Good morning, and welcome to the Essential California newsletter. It's Tuesday, Oct. 10, and here's what's happening across California:
Fire, fire everywhere
Rolling fires in Northern and Southern California have forced the evacuations of thousands of residents. The worst-hit areas are in the northern part of the state, where more than dozen fires ravaged eight counties, leaving at least 10 people dead. The vast devastation over just a few hours made this firestorm one of the worst in California history, with Gov.
Here's what you need to know:
-- At least 1,500 structures in Northern California have been destroyed.
--The Tubbs fire in Santa Rosa burned more than 35,000 acres and had residents running for their lives. Two Santa Rosa hospitals were evacuated. Los Angeles Times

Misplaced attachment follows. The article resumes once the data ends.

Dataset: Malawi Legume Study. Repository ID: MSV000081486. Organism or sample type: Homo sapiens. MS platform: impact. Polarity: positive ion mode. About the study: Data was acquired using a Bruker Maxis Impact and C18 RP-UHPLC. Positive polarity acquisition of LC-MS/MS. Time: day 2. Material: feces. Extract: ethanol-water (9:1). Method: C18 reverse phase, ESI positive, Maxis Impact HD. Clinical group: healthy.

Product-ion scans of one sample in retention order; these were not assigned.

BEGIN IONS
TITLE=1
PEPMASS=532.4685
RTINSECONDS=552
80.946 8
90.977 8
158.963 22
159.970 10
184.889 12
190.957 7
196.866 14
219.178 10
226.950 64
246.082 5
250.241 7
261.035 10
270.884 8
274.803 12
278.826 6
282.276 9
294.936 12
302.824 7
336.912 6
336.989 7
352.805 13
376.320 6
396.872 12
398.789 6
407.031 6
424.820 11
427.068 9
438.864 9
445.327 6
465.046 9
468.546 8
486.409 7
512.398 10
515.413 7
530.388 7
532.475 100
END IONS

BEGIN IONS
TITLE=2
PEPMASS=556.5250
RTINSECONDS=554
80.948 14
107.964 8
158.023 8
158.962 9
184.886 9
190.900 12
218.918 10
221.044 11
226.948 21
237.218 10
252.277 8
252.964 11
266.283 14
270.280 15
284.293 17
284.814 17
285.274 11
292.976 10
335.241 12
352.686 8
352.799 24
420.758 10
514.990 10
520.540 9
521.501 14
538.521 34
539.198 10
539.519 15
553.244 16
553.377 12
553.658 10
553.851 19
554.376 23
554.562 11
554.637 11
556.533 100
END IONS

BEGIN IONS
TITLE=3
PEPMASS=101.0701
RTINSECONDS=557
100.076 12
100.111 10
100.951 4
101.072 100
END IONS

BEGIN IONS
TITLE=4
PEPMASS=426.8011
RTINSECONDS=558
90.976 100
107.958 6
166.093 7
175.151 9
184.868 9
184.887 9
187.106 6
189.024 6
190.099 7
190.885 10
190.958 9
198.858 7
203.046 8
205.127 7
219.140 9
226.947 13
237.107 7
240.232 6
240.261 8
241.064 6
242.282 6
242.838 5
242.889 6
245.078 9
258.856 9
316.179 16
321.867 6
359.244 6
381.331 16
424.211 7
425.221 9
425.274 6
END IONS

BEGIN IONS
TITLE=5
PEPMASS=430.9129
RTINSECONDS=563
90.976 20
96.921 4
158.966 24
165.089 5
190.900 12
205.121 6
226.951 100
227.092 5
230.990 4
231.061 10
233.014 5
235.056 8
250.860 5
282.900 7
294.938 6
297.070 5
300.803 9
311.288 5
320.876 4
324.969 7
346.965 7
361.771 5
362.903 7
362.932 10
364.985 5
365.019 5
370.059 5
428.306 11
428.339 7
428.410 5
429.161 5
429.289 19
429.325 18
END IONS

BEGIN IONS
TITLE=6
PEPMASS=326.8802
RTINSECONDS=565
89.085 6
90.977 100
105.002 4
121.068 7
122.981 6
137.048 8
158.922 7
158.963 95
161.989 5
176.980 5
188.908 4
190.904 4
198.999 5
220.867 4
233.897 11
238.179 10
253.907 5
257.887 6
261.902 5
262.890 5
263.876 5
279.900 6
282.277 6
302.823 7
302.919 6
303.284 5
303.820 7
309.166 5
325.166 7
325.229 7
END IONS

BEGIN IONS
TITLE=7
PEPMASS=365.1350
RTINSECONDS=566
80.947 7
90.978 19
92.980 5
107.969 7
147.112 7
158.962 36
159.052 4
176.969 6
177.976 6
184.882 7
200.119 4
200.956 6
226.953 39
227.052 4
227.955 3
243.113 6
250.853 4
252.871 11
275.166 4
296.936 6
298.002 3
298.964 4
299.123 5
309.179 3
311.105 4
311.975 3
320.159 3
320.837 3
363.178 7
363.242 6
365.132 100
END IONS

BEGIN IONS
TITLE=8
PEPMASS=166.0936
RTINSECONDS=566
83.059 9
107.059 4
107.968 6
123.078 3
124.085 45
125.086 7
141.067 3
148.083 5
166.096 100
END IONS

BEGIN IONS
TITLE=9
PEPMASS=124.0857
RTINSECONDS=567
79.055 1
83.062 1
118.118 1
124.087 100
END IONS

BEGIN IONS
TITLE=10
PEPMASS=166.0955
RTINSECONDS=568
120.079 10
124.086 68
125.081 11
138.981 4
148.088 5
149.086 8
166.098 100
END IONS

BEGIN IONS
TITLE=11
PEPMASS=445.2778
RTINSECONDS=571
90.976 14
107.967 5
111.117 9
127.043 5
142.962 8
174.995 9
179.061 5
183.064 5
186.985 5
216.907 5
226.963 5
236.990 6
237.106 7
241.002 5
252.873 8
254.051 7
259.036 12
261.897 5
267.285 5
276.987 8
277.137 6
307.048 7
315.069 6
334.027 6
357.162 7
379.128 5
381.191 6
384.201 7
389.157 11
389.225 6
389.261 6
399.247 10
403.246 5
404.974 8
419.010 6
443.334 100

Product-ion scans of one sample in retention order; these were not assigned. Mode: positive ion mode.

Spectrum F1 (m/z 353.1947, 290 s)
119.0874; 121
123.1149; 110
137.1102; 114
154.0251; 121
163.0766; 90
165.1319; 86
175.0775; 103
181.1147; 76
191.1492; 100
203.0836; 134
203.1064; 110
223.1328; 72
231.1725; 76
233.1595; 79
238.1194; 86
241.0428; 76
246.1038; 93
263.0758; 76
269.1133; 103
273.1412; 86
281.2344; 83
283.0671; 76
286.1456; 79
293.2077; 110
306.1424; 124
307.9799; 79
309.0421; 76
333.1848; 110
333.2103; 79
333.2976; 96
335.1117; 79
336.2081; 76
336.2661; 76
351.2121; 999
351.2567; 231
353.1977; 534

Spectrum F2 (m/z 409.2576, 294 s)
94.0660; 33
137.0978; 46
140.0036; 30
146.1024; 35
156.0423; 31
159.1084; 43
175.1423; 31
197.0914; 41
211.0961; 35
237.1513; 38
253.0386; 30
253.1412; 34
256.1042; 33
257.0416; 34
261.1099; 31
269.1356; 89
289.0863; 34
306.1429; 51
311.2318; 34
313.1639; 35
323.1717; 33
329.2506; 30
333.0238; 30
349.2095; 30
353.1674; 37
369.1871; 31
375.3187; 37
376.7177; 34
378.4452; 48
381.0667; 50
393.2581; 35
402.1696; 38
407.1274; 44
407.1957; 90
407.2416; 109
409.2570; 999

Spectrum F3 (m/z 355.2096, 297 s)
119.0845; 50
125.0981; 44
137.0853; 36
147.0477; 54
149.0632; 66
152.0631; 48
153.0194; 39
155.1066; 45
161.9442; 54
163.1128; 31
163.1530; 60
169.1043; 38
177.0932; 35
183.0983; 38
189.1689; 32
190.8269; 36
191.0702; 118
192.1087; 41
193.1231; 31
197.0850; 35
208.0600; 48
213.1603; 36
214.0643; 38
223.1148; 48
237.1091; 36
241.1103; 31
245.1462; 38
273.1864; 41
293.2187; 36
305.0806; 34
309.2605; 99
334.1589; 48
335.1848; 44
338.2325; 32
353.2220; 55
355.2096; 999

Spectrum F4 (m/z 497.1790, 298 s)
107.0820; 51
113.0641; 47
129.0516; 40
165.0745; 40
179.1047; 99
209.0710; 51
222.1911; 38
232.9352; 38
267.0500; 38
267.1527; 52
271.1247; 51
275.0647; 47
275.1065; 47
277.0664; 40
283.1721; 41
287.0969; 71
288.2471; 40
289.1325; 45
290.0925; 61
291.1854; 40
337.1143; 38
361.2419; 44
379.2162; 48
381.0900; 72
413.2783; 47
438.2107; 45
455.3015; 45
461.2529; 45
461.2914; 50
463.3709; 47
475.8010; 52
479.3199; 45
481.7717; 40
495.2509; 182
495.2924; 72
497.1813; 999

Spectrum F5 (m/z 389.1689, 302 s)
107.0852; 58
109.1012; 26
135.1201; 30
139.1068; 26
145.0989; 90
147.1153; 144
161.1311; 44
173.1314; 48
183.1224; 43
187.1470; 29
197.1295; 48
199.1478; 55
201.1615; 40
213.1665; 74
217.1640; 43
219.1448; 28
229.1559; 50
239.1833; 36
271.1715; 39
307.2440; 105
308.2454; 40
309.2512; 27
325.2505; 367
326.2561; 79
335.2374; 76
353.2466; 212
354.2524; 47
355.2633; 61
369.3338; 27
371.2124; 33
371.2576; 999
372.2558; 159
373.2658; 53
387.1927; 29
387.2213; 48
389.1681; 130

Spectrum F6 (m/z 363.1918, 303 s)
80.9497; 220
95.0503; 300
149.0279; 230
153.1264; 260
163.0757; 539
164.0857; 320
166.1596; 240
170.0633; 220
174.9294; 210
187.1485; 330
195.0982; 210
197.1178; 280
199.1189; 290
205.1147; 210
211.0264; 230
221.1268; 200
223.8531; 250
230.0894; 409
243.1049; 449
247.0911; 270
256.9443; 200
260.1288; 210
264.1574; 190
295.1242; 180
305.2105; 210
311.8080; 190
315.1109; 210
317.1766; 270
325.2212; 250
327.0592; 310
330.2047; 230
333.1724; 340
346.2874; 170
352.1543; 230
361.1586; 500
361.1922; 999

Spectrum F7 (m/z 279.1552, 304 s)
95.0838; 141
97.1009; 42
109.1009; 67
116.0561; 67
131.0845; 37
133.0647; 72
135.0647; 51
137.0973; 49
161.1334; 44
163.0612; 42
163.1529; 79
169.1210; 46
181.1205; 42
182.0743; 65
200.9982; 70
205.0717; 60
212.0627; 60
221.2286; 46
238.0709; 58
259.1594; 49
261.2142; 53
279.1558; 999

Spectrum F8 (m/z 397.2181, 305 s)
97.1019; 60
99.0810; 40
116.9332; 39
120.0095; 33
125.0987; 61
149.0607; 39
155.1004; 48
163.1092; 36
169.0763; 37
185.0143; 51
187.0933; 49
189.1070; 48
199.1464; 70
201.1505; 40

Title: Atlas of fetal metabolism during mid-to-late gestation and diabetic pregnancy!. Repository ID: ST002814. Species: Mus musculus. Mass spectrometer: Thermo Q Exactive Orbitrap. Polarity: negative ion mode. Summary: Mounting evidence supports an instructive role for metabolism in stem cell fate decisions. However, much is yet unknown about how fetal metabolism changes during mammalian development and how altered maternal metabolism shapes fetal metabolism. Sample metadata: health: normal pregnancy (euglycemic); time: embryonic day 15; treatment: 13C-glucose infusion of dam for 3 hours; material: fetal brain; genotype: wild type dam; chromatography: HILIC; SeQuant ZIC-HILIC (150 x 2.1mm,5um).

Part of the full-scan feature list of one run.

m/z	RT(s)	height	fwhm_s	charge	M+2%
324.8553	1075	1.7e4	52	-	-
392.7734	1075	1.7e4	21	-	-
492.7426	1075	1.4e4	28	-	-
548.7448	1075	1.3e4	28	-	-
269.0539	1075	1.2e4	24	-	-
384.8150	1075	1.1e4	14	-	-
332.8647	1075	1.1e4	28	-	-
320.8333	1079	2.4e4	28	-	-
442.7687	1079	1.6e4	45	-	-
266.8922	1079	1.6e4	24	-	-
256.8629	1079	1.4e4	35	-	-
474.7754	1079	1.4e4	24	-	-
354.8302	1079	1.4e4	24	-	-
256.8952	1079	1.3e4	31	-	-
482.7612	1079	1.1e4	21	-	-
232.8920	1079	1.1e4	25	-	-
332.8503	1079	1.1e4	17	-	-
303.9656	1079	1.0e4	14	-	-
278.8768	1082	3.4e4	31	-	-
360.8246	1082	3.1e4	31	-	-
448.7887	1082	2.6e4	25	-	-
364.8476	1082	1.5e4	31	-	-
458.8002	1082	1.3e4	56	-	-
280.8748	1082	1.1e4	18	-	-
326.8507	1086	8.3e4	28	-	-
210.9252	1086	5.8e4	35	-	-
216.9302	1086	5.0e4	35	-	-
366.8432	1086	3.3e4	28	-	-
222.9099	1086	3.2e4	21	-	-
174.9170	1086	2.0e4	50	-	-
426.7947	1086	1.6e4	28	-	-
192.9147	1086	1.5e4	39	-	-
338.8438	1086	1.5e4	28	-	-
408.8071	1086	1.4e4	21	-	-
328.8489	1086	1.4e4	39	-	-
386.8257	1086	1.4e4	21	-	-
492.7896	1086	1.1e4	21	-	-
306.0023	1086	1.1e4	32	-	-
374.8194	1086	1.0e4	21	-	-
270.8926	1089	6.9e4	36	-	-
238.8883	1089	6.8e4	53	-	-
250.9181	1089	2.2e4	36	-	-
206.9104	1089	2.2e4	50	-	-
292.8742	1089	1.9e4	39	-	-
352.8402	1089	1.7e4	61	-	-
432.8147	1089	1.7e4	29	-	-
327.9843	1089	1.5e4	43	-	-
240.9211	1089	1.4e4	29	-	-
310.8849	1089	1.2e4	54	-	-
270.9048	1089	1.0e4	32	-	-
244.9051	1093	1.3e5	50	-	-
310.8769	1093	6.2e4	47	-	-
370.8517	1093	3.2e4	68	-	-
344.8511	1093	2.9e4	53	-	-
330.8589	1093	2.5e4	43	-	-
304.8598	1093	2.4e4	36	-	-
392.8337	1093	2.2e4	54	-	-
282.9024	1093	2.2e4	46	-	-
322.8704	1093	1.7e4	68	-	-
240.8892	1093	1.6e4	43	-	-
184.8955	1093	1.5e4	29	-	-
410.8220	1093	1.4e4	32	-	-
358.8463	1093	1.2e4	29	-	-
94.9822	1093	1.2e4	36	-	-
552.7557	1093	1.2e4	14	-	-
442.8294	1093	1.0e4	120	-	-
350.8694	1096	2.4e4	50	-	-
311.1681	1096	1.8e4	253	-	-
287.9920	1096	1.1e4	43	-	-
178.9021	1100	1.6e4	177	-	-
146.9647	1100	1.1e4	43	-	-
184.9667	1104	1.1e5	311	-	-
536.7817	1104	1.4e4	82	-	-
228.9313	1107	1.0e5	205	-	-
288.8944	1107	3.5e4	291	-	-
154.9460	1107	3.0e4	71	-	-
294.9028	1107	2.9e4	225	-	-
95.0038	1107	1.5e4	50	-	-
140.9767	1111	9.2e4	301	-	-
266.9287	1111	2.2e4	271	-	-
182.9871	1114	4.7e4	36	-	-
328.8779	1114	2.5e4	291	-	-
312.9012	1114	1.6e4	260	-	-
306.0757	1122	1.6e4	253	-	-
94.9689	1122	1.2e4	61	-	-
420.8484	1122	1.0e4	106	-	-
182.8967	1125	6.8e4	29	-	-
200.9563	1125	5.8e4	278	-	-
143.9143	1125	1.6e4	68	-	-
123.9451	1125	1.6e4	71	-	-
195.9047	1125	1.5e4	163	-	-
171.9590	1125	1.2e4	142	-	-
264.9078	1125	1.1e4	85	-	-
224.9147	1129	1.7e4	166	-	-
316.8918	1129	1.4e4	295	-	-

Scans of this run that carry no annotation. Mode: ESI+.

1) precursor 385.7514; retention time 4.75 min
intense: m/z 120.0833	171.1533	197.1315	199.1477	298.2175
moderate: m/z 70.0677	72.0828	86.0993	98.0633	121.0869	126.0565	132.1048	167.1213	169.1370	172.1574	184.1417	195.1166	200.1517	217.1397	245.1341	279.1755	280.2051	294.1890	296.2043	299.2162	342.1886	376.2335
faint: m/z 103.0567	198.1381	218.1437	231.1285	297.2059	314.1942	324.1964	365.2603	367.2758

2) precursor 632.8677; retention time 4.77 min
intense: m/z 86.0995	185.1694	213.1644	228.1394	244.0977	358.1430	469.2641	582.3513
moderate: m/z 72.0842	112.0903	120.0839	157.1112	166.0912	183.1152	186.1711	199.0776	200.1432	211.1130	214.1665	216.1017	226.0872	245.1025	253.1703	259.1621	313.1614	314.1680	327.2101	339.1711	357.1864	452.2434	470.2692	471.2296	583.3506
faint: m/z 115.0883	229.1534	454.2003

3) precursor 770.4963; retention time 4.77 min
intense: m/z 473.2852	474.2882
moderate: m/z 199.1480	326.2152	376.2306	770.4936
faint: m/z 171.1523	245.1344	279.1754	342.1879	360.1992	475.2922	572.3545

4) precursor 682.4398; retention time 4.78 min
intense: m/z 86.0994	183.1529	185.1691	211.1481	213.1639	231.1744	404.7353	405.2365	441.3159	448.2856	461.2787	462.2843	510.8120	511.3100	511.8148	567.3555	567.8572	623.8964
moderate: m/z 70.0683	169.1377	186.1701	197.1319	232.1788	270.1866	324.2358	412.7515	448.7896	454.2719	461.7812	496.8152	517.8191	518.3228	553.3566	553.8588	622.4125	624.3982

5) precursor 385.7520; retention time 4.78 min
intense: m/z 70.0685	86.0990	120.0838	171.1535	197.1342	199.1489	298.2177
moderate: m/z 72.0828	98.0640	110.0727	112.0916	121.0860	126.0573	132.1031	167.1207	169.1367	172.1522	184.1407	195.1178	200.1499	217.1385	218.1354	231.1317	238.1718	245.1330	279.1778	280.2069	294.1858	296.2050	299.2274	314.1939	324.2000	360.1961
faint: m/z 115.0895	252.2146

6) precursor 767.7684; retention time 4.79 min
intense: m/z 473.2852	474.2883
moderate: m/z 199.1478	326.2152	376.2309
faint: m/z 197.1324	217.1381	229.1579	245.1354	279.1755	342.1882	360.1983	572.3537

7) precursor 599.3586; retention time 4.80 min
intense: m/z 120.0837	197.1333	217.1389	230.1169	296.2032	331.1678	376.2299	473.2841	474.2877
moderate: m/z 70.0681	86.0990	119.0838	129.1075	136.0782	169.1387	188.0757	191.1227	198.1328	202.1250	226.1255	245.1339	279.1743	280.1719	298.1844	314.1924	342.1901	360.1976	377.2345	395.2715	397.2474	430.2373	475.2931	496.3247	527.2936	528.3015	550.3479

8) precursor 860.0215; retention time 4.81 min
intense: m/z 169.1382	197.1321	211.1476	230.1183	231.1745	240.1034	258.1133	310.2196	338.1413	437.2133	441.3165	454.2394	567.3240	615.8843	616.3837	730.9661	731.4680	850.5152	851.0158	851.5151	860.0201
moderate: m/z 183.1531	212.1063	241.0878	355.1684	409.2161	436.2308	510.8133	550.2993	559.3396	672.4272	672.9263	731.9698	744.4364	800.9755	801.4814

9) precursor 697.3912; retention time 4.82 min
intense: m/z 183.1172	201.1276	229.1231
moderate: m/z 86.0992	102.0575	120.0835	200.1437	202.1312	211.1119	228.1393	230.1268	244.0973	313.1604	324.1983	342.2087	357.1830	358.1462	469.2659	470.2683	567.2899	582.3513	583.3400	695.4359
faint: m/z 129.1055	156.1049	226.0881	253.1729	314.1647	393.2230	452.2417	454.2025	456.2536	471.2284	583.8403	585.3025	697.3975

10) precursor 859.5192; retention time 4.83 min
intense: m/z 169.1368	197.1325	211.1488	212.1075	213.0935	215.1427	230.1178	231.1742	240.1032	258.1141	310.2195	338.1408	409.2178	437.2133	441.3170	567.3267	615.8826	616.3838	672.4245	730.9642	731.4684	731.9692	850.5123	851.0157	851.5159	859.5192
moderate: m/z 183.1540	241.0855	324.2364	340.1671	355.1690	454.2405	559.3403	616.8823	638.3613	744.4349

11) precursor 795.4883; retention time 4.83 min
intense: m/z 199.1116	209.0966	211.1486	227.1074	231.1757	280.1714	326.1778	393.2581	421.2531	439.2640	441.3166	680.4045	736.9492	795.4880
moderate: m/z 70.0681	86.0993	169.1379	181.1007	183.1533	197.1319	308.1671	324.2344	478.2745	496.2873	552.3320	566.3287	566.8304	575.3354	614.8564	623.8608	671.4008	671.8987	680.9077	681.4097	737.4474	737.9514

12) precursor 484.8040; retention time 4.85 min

-- Off-duty Sonoma County Sheriff's Det. Troy Newton ran up a hill behind his home and saw a "growing red snake" of fire moving toward him. "I ran into my house and told my wife to get our 4-year-old boy ready to leave," he said. Because, as he put it, "We've got trouble." Los Angeles Times
-- More than 5,000 homes were evacuated as fires in Orange County grew to 6,000 acres, destroying 24 structures. Los Angeles Times
--- A key reason the fires burning through Napa and Sonoma counties became so devastating is that the ignitions happened at the worst possible moment: when extremely dry conditions combined with so-called Diablo winds that fanned flames on the ridge tops with gusts as high as 70 mph.. Los Angeles Times
-- These fires in wine country have dealt a bad blow to Sonoma and Napa's top industry. Los Angeles Times
The latest from Las Vegas
In the solitary world of video poker, Las Vegas gunman